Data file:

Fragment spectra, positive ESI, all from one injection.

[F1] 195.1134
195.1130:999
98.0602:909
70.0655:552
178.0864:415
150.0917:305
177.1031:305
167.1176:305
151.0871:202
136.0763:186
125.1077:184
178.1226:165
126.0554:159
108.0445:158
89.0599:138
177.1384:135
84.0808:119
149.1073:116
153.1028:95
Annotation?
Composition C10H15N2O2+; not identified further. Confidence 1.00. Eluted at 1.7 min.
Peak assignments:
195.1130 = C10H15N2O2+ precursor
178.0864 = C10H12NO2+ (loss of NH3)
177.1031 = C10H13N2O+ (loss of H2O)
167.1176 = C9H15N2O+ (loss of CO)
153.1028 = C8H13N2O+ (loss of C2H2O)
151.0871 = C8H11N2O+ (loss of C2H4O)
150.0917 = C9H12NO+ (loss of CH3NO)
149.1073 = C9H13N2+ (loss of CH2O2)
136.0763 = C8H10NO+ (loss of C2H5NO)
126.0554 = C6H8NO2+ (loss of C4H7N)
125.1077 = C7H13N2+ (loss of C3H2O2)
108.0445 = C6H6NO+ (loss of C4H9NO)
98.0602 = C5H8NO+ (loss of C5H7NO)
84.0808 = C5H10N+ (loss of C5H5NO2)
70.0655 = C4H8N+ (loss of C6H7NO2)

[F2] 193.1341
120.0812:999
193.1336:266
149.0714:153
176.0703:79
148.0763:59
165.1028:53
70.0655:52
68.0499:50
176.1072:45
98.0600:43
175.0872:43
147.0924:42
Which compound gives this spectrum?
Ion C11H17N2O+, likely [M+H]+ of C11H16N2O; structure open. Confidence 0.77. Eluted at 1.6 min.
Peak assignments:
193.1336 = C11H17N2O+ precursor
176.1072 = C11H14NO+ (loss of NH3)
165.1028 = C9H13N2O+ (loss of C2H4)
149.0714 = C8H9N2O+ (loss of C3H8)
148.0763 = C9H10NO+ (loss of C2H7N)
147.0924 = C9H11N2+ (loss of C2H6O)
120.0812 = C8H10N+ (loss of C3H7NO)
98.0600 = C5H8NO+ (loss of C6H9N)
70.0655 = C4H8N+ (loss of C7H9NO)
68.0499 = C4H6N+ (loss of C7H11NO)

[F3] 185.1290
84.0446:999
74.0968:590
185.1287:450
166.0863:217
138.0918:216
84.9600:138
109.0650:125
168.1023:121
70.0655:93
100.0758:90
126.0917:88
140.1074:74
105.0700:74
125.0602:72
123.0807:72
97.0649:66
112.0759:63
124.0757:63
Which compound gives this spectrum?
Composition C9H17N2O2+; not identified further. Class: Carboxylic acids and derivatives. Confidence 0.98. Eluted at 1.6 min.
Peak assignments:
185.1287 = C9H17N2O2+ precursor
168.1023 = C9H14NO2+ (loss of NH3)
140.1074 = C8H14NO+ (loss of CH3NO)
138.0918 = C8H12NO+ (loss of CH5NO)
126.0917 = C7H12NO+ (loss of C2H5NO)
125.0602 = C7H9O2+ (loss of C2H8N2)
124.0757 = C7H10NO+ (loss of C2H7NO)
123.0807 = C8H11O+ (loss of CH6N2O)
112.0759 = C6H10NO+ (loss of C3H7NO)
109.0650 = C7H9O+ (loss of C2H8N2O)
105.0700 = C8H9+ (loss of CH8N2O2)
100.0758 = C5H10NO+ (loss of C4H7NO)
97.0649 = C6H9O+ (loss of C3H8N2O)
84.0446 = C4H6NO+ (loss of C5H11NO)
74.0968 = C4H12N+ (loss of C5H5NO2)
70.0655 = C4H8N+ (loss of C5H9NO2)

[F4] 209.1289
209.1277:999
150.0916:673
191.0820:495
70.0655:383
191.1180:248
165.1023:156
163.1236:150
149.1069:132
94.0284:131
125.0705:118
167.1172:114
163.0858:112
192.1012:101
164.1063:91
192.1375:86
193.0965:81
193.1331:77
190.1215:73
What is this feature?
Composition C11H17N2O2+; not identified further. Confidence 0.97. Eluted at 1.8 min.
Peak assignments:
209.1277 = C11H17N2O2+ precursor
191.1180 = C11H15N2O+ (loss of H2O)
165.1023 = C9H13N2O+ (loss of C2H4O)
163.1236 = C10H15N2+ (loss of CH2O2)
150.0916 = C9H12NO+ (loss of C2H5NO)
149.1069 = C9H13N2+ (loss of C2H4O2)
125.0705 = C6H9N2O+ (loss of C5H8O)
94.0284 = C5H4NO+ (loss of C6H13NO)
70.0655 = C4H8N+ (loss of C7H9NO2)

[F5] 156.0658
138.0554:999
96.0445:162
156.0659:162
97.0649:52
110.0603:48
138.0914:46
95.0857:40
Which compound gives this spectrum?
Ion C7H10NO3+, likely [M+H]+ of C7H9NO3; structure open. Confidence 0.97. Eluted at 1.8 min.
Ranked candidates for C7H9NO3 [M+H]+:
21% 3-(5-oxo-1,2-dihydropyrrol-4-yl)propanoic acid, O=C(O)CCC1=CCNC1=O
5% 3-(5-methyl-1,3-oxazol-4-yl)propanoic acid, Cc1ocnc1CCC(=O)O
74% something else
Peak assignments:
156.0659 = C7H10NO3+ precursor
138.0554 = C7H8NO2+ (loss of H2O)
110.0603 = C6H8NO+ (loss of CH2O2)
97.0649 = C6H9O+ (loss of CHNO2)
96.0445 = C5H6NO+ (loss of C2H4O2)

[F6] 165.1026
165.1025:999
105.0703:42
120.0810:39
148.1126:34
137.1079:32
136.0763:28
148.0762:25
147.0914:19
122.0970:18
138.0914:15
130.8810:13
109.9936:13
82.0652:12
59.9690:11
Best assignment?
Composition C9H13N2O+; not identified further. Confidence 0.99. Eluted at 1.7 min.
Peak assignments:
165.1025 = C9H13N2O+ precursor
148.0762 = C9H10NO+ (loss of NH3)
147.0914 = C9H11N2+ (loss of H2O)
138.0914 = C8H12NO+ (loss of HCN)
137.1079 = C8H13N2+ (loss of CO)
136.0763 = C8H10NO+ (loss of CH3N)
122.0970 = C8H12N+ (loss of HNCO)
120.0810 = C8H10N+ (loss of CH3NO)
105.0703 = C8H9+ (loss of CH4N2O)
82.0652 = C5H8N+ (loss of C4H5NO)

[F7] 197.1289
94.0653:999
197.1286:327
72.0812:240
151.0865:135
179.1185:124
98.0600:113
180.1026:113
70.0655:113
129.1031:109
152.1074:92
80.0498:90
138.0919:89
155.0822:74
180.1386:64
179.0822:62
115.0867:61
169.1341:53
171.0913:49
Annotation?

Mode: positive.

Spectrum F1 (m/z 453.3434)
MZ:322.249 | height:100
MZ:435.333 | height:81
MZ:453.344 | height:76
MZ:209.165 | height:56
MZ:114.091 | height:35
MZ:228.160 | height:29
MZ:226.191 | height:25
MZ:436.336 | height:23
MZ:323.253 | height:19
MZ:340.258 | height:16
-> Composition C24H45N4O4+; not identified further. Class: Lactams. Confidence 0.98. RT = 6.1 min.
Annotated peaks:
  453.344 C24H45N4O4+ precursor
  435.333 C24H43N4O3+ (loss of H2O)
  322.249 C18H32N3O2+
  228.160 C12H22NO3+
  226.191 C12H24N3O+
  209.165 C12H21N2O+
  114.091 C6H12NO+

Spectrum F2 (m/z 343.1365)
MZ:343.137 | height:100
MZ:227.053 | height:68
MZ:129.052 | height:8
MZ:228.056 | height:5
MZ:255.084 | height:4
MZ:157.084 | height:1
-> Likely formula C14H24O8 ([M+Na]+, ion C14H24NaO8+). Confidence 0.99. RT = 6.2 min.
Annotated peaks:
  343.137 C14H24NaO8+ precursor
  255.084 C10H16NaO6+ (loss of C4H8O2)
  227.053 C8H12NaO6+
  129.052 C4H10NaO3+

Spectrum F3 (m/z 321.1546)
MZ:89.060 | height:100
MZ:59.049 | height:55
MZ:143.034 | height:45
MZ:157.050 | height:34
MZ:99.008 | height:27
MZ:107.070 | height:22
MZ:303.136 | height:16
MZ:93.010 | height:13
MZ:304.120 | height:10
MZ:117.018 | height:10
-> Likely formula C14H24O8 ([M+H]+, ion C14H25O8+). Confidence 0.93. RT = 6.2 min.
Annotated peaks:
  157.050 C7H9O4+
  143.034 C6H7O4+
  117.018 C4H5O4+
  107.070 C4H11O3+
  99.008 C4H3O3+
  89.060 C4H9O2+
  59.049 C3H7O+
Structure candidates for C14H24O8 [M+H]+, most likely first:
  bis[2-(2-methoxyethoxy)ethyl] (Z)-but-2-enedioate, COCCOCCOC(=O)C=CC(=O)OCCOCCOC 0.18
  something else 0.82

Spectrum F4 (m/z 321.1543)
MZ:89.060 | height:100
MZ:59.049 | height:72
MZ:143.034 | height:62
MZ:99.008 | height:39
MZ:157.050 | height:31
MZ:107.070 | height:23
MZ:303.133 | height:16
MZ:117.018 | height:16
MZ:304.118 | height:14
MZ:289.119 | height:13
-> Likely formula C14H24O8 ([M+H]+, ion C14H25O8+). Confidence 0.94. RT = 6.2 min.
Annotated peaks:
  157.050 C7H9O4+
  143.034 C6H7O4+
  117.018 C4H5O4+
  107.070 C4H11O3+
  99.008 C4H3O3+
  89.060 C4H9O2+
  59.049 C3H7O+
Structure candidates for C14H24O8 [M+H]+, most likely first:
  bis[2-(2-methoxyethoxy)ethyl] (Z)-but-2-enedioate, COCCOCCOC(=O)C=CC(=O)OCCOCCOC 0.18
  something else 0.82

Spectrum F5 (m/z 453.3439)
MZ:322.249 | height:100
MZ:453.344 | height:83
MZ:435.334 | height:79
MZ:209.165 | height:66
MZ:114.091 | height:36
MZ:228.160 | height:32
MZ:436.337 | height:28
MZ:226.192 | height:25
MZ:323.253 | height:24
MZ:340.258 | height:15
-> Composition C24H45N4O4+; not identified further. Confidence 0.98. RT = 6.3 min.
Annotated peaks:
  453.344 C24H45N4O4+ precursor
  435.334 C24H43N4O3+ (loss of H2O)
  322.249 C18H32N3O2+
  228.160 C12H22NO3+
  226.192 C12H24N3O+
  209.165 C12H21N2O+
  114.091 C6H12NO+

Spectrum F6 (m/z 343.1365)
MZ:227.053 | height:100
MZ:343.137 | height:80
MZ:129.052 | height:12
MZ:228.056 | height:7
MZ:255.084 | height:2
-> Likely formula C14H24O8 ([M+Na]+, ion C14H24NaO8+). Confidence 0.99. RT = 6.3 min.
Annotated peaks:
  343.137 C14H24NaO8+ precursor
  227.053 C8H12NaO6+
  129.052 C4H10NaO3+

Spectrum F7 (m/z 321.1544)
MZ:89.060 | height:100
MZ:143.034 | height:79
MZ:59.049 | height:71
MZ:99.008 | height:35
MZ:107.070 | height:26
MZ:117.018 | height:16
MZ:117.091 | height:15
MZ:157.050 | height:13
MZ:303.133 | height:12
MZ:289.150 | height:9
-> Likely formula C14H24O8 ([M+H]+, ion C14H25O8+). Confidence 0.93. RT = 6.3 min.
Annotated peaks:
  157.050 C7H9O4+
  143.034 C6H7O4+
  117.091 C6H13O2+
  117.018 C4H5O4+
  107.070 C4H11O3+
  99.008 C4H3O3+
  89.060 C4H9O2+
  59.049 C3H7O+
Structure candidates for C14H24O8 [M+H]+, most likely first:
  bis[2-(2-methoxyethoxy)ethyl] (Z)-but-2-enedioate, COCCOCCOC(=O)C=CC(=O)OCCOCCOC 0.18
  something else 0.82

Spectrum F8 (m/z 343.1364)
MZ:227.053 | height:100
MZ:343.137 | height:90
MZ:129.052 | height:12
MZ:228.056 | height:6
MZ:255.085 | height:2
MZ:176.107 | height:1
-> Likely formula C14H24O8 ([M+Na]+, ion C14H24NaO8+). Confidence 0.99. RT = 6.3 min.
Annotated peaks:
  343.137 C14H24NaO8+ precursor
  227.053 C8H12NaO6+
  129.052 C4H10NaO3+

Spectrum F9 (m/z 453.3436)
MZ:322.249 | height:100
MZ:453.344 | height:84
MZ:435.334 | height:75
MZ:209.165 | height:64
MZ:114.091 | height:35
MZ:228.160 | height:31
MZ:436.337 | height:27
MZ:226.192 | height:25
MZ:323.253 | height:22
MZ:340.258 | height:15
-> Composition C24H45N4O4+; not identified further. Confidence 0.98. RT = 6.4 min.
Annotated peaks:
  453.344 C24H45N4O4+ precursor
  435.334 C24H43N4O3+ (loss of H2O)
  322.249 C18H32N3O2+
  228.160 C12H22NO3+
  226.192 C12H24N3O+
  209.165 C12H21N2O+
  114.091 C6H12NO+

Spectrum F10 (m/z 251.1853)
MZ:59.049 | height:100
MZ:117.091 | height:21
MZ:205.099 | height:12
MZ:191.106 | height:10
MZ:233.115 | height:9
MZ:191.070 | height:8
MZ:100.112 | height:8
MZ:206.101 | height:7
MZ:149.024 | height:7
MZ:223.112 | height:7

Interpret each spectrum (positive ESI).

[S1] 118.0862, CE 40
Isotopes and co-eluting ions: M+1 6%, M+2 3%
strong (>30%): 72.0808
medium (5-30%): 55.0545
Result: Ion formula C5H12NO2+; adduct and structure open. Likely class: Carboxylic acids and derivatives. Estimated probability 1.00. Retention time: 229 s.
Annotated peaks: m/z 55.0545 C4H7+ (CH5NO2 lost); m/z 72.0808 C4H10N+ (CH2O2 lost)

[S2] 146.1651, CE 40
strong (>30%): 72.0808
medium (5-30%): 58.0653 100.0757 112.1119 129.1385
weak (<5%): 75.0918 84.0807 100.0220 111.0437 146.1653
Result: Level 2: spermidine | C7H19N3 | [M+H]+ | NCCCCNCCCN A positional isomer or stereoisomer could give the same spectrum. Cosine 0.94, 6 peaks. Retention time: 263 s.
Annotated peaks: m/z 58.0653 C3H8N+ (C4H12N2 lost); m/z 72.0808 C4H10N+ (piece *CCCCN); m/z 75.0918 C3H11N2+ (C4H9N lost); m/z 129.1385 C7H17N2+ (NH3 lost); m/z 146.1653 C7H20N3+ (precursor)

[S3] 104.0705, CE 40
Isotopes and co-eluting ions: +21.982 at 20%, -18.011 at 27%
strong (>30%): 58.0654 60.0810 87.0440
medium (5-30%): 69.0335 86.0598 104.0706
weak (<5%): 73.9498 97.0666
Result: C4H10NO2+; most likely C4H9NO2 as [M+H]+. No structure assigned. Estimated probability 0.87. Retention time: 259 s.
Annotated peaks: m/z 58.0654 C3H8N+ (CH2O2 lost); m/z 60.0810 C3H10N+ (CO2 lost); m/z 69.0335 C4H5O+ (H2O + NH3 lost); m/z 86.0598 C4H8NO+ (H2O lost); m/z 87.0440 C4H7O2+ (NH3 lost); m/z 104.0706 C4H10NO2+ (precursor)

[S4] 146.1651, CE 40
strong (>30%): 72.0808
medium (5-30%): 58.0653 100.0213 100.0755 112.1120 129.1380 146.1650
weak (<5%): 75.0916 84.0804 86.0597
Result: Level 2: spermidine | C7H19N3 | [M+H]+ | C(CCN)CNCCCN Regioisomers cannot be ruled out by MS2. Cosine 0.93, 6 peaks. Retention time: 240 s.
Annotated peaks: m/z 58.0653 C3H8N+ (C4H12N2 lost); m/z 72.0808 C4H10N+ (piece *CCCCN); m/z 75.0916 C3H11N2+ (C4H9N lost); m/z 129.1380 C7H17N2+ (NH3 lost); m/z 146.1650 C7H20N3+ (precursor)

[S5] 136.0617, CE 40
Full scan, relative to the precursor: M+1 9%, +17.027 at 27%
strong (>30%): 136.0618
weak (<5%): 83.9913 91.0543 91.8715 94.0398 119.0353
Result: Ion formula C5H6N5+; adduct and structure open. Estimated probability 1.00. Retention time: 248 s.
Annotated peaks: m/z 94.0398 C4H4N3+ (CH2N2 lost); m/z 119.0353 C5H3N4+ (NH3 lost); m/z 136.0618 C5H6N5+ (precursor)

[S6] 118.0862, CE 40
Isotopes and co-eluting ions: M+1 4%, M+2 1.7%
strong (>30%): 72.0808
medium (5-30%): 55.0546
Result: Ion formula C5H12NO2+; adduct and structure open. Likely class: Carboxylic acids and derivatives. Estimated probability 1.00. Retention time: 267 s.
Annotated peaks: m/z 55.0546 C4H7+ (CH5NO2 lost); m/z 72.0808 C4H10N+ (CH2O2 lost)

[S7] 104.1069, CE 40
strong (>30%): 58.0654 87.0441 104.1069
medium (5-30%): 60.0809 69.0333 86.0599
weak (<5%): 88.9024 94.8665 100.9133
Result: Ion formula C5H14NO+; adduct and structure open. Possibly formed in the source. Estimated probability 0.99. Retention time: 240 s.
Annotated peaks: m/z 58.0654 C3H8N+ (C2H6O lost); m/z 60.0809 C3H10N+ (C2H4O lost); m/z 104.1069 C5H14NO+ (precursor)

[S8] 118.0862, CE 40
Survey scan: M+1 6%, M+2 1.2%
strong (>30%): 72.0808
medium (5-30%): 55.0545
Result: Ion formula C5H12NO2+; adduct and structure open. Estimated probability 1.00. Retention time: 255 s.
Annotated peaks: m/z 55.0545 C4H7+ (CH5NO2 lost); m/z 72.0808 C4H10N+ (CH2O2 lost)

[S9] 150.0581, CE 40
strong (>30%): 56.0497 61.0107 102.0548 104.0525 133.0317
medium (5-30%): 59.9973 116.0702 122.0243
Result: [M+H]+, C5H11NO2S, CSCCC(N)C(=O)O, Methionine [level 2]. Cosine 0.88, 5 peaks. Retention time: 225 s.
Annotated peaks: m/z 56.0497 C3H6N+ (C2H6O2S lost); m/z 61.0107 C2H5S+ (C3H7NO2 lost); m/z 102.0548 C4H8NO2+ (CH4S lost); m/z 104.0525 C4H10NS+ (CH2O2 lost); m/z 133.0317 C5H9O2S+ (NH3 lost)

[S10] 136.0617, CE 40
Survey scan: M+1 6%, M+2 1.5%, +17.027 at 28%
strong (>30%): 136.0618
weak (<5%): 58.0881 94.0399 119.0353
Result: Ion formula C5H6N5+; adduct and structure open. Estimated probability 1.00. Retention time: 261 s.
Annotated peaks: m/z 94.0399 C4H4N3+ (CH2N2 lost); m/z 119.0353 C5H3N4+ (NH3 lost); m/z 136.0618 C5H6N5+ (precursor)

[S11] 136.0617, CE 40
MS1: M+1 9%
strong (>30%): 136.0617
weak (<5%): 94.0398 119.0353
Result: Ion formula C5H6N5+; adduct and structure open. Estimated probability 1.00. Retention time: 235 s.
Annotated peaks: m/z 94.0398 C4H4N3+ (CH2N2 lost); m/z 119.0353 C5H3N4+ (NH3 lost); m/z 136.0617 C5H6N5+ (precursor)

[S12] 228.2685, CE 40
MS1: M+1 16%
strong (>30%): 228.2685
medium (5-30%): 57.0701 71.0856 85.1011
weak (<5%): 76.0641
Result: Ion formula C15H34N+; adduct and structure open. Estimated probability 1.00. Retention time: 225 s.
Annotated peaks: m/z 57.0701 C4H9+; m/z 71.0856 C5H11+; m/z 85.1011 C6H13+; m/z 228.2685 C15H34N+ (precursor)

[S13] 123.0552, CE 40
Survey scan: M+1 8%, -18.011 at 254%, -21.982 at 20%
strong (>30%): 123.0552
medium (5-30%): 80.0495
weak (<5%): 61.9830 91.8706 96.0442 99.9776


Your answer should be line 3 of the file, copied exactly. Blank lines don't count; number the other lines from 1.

195.1130:999